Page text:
My father has an old single-family home he purchased at the height of the real-estate bubble. He lived in the property for about 5-years, refinanced to 3.25%, purchased another brand new home designed to his taste, and rented out the first home.

He loses about $250 a month between the rent and actual mortgage and has been making up the difference every month out of pocket.

Since he did purchase at the height of the bubble it has taken some time for the current value of the property to catch up or equal what he owes; it's almost there another 3 years and it will be about even.

Should I advise my father to sell the property now and pay the $15k loss on it at closing?

Should he wait 3 years and break even?

Or should I tell him to just keep renting it for the next 10-15 years?

If he keeps it for another 10-15 years he will be sitting on $100k equity from his first home and his new home is on its way to have another $100k in equity. Both homes are in an area where value of the homes are going up. It would be nice for him to be able to cash out and move out west and buy a house without a mortgage.

He can easily afford the $250 a month. What should I tell him to do?

  • Really, I don't think you should take advice from people on this site on whether to sell or keep an investment property. With the amount of information you have provided no one can make a proper recommendation for you, and if you make the wrong decision based on someone's biased recommendation, what would you do then? That is why financial advisors exist.
    – Victor
    Feb 7, 2015 at 21:14
  • These sort of sites help to get an insight (or perspective) that someone on their own might have missed. I find it useful to look at things from various angles. It's usually good practice in all sorts of problems. I've found many so called "experts" in their field only know so much and they usually have a cookie cutter answers for various sorts of clients. I see this all the time in the software development environment. Feb 7, 2015 at 21:22
  • 1
    Well if you want a better answer you will need to divulge a lot more information than you have. You are basically just going to get people's biased opinions.
    – Victor
    Feb 7, 2015 at 21:46
  • An important point is it is absolutely impossible to guess the future "price" of the house. It's easy to feel confident in a guess about which way property will go in a given market, but it's just a guess, sadly. If only we could "know" !
    – Fattie
    May 3, 2016 at 14:44
  • @JoeBlow My recommendation to my father was that at some point it will be paid off or mostly paid off, so might as well keep it and rent it out. May 3, 2016 at 14:49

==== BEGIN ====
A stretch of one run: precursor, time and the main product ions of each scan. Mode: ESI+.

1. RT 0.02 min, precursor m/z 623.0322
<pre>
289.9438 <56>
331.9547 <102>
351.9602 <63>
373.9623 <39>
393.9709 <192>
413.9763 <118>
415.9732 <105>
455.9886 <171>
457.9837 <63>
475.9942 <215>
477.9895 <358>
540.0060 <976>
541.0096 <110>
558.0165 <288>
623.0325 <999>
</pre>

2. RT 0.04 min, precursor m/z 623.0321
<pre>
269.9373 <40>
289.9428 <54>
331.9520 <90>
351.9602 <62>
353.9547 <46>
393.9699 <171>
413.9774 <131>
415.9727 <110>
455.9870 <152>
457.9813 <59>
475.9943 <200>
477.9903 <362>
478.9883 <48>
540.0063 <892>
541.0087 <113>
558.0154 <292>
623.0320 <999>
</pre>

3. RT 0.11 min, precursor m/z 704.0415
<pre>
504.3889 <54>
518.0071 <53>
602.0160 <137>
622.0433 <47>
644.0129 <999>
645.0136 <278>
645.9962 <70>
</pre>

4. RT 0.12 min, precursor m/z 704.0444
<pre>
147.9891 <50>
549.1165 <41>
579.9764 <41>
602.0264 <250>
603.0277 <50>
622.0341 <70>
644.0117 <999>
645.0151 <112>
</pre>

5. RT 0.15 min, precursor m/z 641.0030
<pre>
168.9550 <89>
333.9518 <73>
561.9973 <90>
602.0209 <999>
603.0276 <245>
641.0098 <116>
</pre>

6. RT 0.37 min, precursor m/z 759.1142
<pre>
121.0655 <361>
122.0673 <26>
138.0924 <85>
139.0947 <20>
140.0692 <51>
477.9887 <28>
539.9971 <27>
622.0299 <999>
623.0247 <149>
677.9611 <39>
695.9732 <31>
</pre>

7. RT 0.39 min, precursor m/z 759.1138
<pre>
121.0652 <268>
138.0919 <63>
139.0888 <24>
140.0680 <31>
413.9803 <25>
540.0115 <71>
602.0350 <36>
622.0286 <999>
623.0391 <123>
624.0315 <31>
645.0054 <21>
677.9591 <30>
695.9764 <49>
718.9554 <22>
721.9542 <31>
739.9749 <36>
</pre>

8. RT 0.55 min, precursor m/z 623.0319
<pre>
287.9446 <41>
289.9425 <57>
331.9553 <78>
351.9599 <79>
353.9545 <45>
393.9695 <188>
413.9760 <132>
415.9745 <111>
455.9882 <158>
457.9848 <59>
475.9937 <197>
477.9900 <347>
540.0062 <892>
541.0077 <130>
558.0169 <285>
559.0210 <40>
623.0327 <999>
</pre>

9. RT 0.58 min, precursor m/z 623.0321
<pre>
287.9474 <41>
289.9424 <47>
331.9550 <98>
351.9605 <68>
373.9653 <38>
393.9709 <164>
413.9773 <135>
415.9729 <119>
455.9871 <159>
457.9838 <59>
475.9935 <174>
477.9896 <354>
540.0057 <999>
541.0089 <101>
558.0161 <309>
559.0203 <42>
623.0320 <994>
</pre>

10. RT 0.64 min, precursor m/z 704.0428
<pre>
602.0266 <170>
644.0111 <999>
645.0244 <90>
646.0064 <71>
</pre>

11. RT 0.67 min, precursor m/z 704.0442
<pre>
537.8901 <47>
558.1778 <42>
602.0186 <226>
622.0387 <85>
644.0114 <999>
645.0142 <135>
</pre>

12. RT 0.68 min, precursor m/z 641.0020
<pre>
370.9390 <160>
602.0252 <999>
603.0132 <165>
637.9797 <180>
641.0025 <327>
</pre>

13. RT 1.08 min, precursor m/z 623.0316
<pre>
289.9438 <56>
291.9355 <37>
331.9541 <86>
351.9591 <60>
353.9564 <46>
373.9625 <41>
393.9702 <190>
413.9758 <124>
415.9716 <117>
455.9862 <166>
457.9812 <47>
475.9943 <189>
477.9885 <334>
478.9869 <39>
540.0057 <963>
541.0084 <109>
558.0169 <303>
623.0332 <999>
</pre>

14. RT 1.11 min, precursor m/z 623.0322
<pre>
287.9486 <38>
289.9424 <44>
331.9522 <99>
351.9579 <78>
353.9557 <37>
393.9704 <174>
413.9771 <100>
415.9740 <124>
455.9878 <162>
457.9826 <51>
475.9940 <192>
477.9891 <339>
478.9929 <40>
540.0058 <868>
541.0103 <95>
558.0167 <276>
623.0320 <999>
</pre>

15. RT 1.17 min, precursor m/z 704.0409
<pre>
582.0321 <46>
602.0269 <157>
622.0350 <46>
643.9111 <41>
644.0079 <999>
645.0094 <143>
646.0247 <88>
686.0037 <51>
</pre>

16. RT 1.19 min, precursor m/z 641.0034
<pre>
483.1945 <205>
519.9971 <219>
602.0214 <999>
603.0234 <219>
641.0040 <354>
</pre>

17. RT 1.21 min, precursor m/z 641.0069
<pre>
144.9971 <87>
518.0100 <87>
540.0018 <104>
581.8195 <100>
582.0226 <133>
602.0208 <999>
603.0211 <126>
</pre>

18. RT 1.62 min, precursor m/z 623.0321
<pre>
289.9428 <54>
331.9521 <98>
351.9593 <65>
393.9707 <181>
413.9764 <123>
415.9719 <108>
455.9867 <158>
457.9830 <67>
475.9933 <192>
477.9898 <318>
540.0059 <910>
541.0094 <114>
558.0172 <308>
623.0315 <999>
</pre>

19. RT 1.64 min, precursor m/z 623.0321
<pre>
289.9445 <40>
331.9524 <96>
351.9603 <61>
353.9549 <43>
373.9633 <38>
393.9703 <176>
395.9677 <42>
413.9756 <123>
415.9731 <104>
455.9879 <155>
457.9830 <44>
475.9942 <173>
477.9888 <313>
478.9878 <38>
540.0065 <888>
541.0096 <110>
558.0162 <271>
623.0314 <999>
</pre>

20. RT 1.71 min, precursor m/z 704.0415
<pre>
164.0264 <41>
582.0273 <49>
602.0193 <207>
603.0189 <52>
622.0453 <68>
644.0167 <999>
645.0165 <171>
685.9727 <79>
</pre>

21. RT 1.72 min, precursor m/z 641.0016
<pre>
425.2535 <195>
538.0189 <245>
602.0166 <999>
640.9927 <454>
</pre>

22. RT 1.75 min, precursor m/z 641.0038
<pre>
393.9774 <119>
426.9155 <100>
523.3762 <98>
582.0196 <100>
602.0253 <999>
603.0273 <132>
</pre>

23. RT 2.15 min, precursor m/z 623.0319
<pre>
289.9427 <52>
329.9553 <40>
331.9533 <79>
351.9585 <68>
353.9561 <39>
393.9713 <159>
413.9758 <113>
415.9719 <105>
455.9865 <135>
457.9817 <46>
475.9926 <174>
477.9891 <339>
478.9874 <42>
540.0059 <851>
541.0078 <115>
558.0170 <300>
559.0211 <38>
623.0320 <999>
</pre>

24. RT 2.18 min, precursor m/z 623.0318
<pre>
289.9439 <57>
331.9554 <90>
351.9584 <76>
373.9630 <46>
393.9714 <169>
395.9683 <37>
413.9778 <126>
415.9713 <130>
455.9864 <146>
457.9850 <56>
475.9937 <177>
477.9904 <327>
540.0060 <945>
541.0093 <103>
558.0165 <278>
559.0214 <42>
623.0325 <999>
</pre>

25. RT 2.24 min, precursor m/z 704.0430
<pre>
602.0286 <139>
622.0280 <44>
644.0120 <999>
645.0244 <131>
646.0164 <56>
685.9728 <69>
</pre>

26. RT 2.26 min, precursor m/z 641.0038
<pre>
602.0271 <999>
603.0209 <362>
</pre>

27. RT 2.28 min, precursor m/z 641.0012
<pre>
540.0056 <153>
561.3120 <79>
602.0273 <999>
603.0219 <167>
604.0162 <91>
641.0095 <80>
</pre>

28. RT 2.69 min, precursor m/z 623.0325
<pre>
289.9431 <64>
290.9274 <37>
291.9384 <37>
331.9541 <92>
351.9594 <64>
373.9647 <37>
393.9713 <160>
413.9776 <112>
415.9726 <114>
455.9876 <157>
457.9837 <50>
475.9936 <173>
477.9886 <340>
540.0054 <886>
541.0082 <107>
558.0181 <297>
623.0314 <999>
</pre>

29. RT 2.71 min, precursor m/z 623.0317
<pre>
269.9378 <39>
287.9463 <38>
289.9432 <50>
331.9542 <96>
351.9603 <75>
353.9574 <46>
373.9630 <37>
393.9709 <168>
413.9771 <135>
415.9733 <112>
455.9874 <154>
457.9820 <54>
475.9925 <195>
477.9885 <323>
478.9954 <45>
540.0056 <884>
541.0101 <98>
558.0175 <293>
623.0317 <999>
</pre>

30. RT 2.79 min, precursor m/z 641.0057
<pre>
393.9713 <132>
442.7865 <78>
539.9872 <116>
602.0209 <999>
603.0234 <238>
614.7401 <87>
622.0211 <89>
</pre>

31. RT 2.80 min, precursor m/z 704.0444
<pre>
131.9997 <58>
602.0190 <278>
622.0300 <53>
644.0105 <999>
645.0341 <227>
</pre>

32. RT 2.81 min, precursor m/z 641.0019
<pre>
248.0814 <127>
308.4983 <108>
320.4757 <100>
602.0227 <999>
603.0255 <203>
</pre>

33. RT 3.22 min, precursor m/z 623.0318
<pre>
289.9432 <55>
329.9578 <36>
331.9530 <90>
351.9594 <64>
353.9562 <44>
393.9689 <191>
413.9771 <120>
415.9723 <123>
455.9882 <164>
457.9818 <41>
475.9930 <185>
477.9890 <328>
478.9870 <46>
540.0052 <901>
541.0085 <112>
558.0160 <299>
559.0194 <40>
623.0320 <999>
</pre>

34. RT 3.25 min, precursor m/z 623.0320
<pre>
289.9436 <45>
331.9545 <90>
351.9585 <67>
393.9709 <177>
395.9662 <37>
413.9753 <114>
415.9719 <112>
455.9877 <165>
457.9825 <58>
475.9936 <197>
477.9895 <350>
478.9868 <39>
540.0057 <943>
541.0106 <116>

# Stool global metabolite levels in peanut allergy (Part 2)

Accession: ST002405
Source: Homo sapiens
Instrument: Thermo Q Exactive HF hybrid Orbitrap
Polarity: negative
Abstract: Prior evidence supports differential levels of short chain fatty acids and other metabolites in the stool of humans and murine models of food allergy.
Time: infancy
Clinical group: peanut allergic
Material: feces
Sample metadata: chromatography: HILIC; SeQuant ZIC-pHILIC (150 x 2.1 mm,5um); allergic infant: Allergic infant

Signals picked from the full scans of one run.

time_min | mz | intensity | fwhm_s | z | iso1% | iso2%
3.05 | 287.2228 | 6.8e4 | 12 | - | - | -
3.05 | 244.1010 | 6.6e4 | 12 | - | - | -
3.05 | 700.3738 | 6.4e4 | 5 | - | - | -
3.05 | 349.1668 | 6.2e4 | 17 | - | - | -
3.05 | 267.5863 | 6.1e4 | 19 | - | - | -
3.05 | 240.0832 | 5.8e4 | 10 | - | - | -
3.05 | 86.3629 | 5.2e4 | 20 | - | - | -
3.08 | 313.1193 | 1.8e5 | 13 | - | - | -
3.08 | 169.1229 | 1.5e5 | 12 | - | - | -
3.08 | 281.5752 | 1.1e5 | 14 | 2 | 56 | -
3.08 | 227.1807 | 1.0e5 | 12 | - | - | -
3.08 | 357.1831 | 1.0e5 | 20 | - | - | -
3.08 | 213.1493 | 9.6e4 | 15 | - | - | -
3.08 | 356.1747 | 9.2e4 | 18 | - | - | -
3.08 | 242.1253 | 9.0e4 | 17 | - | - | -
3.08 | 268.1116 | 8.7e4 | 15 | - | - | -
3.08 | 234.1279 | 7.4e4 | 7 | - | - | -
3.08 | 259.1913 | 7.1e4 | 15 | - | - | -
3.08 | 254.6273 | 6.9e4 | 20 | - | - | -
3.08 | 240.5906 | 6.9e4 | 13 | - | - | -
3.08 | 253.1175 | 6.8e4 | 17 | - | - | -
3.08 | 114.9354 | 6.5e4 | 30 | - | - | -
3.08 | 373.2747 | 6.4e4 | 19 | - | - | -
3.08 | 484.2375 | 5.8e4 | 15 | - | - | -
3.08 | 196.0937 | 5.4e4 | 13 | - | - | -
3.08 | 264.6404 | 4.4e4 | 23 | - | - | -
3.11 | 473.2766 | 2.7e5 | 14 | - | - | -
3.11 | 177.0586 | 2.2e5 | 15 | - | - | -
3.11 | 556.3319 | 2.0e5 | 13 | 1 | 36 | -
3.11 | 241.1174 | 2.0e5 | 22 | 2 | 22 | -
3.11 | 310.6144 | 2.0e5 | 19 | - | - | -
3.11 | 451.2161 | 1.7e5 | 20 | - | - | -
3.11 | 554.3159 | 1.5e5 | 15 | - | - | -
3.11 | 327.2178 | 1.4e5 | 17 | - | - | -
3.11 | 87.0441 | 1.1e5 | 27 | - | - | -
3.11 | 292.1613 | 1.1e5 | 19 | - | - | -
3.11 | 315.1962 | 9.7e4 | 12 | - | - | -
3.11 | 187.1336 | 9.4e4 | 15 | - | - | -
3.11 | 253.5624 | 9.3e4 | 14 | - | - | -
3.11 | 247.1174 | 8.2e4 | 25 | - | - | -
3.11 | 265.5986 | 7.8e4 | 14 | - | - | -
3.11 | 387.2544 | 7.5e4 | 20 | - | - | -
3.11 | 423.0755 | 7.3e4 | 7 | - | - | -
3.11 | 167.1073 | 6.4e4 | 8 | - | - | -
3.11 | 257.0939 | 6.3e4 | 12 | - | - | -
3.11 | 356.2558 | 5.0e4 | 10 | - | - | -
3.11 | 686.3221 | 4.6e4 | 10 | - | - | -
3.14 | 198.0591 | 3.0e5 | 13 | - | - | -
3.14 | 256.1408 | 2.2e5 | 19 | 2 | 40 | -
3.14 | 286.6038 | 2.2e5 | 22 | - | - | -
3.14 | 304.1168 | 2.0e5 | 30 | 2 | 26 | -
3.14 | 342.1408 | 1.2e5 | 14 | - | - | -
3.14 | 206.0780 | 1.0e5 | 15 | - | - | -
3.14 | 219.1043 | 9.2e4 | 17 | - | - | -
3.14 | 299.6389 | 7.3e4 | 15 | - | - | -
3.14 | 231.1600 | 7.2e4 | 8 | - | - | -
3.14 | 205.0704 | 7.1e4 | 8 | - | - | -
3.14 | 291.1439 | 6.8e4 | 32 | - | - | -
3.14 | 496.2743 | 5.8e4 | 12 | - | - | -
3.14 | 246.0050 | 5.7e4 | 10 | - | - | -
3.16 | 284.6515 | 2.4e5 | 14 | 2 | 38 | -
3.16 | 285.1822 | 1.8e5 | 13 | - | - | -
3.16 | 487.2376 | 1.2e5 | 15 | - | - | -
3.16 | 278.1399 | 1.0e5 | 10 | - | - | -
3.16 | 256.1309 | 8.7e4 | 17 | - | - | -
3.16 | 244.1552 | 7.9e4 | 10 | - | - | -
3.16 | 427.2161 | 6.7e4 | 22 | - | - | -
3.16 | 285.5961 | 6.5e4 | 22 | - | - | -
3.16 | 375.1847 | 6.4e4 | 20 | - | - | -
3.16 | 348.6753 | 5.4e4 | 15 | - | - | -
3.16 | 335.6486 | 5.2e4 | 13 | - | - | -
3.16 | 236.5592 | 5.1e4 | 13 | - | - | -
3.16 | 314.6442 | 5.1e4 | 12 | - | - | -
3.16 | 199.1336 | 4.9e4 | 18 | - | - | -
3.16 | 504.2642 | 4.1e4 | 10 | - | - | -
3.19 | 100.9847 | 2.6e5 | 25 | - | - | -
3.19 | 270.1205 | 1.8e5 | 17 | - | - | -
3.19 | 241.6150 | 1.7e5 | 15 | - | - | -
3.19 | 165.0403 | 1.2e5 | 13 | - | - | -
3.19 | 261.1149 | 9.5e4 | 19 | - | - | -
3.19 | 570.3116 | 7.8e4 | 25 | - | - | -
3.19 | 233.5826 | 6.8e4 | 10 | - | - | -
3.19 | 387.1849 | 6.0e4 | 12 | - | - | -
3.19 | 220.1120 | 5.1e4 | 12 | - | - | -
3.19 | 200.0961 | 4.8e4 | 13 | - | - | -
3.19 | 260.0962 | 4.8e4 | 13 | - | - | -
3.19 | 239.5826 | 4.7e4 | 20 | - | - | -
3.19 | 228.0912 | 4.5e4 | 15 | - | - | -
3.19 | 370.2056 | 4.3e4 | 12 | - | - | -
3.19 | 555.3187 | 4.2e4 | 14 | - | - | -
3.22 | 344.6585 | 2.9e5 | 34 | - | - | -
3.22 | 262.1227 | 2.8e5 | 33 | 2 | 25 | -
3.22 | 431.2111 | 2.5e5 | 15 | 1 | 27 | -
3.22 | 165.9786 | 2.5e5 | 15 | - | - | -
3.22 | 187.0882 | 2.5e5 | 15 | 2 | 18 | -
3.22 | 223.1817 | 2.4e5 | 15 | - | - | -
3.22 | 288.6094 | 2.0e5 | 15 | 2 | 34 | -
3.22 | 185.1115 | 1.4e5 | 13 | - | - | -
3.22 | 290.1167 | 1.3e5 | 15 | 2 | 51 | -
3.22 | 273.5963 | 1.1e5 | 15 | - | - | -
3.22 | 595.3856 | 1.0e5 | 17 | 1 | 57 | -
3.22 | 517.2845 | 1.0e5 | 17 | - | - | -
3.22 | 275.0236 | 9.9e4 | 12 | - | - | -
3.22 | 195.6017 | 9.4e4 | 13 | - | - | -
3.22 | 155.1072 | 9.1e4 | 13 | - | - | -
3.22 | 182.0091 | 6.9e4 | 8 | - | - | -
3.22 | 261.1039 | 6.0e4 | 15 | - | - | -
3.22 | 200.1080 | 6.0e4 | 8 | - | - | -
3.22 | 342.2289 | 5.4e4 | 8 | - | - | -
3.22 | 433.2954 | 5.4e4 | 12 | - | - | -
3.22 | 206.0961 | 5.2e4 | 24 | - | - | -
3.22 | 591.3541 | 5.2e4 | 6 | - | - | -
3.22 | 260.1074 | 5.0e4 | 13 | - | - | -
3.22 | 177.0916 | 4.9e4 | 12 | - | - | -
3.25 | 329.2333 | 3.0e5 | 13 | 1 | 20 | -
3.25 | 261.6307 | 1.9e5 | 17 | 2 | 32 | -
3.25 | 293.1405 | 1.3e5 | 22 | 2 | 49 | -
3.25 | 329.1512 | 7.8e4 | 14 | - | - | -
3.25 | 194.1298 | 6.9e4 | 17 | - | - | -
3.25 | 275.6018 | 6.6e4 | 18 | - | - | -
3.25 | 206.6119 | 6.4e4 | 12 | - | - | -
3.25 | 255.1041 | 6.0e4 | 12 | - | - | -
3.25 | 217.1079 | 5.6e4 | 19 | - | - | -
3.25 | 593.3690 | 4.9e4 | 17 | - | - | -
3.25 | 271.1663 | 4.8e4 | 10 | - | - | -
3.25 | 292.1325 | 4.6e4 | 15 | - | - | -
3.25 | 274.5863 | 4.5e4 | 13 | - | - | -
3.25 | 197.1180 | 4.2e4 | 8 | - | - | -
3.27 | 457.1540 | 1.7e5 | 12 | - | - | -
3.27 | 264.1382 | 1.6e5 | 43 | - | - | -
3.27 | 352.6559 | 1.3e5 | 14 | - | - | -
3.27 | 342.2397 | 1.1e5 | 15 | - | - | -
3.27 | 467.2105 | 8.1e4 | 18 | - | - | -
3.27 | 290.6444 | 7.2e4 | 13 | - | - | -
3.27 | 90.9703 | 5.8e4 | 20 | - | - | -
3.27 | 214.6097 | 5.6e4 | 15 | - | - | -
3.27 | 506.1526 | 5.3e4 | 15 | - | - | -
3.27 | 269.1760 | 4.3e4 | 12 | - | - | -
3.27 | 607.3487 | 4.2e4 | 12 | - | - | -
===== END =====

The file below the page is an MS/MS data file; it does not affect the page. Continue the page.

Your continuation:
3 Answers 3


How is the current mortgage payment broken out? I have a mortgage on a rental property with a payment of $775, but $600 is principal. If I were at breakeven on a sale or a bit underwater, I'd be better off just holding still, the tenant paying the loan down over $7000/year.

You question is a good one, but a good answer would require more details. A bank may not agree to a short sale on an investment property, especially since there's a second property to go after. I'm not making a judgement, just saying, it's not a slam-dunk to just short sell it.


And he has to pay for it every home repair and every month the property sets empty. His loss each month is not $250, but probably closer to $500. In generally you need to clear at least $200 ABOVE PTI (principle, taxes and interest) to cover repair and the like to property.

From your post, it sounds like your dad was forced into the land-lord business by the recession. Unless he plans to hold the property until its rental value has increased by $500 a month, he should consider selling it and writing-off the loss. Losing money bit by bit on a house isn't a tax write-off event. Selling a property for less than you bought it for generally is.

FYI, I got the $500/month loss by assuming that repairs/emptiness/etc will cost you about $200 a month, and added $50 for your dad's time managing the property.


Sell the house, in the scenario you describe he is using the property as an investment with a $250 per month buy-in. This investment doesn't make a return right now and when you add in the cost of dealing with the tenant (even if he doesn't have those cost now, he will when they move out)he is out of more than $250 a month and he has no direct knowledge that the value will definitely increase. He would be better spent selling the house and putting the funds into an investment, even a risky investment. It will have less maintenance cost associated with the risky investment than the rental property.

Besides sitting on the property for 10-15 years would cost him 30-45k plus the cost of re-renting the house when empty.Not to mention the inevitable increases in taxes over that time which will either increase his deficit or eat up the rent increase he is able to charge.

Don't take the loss on the sale, just short sale it and take the money and invest!

One last thought... An alternative is to creatively finance a sale (take payments from a buyer until they can buy outright) that will cover the FULL mortgage and get him the price he needs. You can look up owner financing to find out more on how to do this.

Hope this helps!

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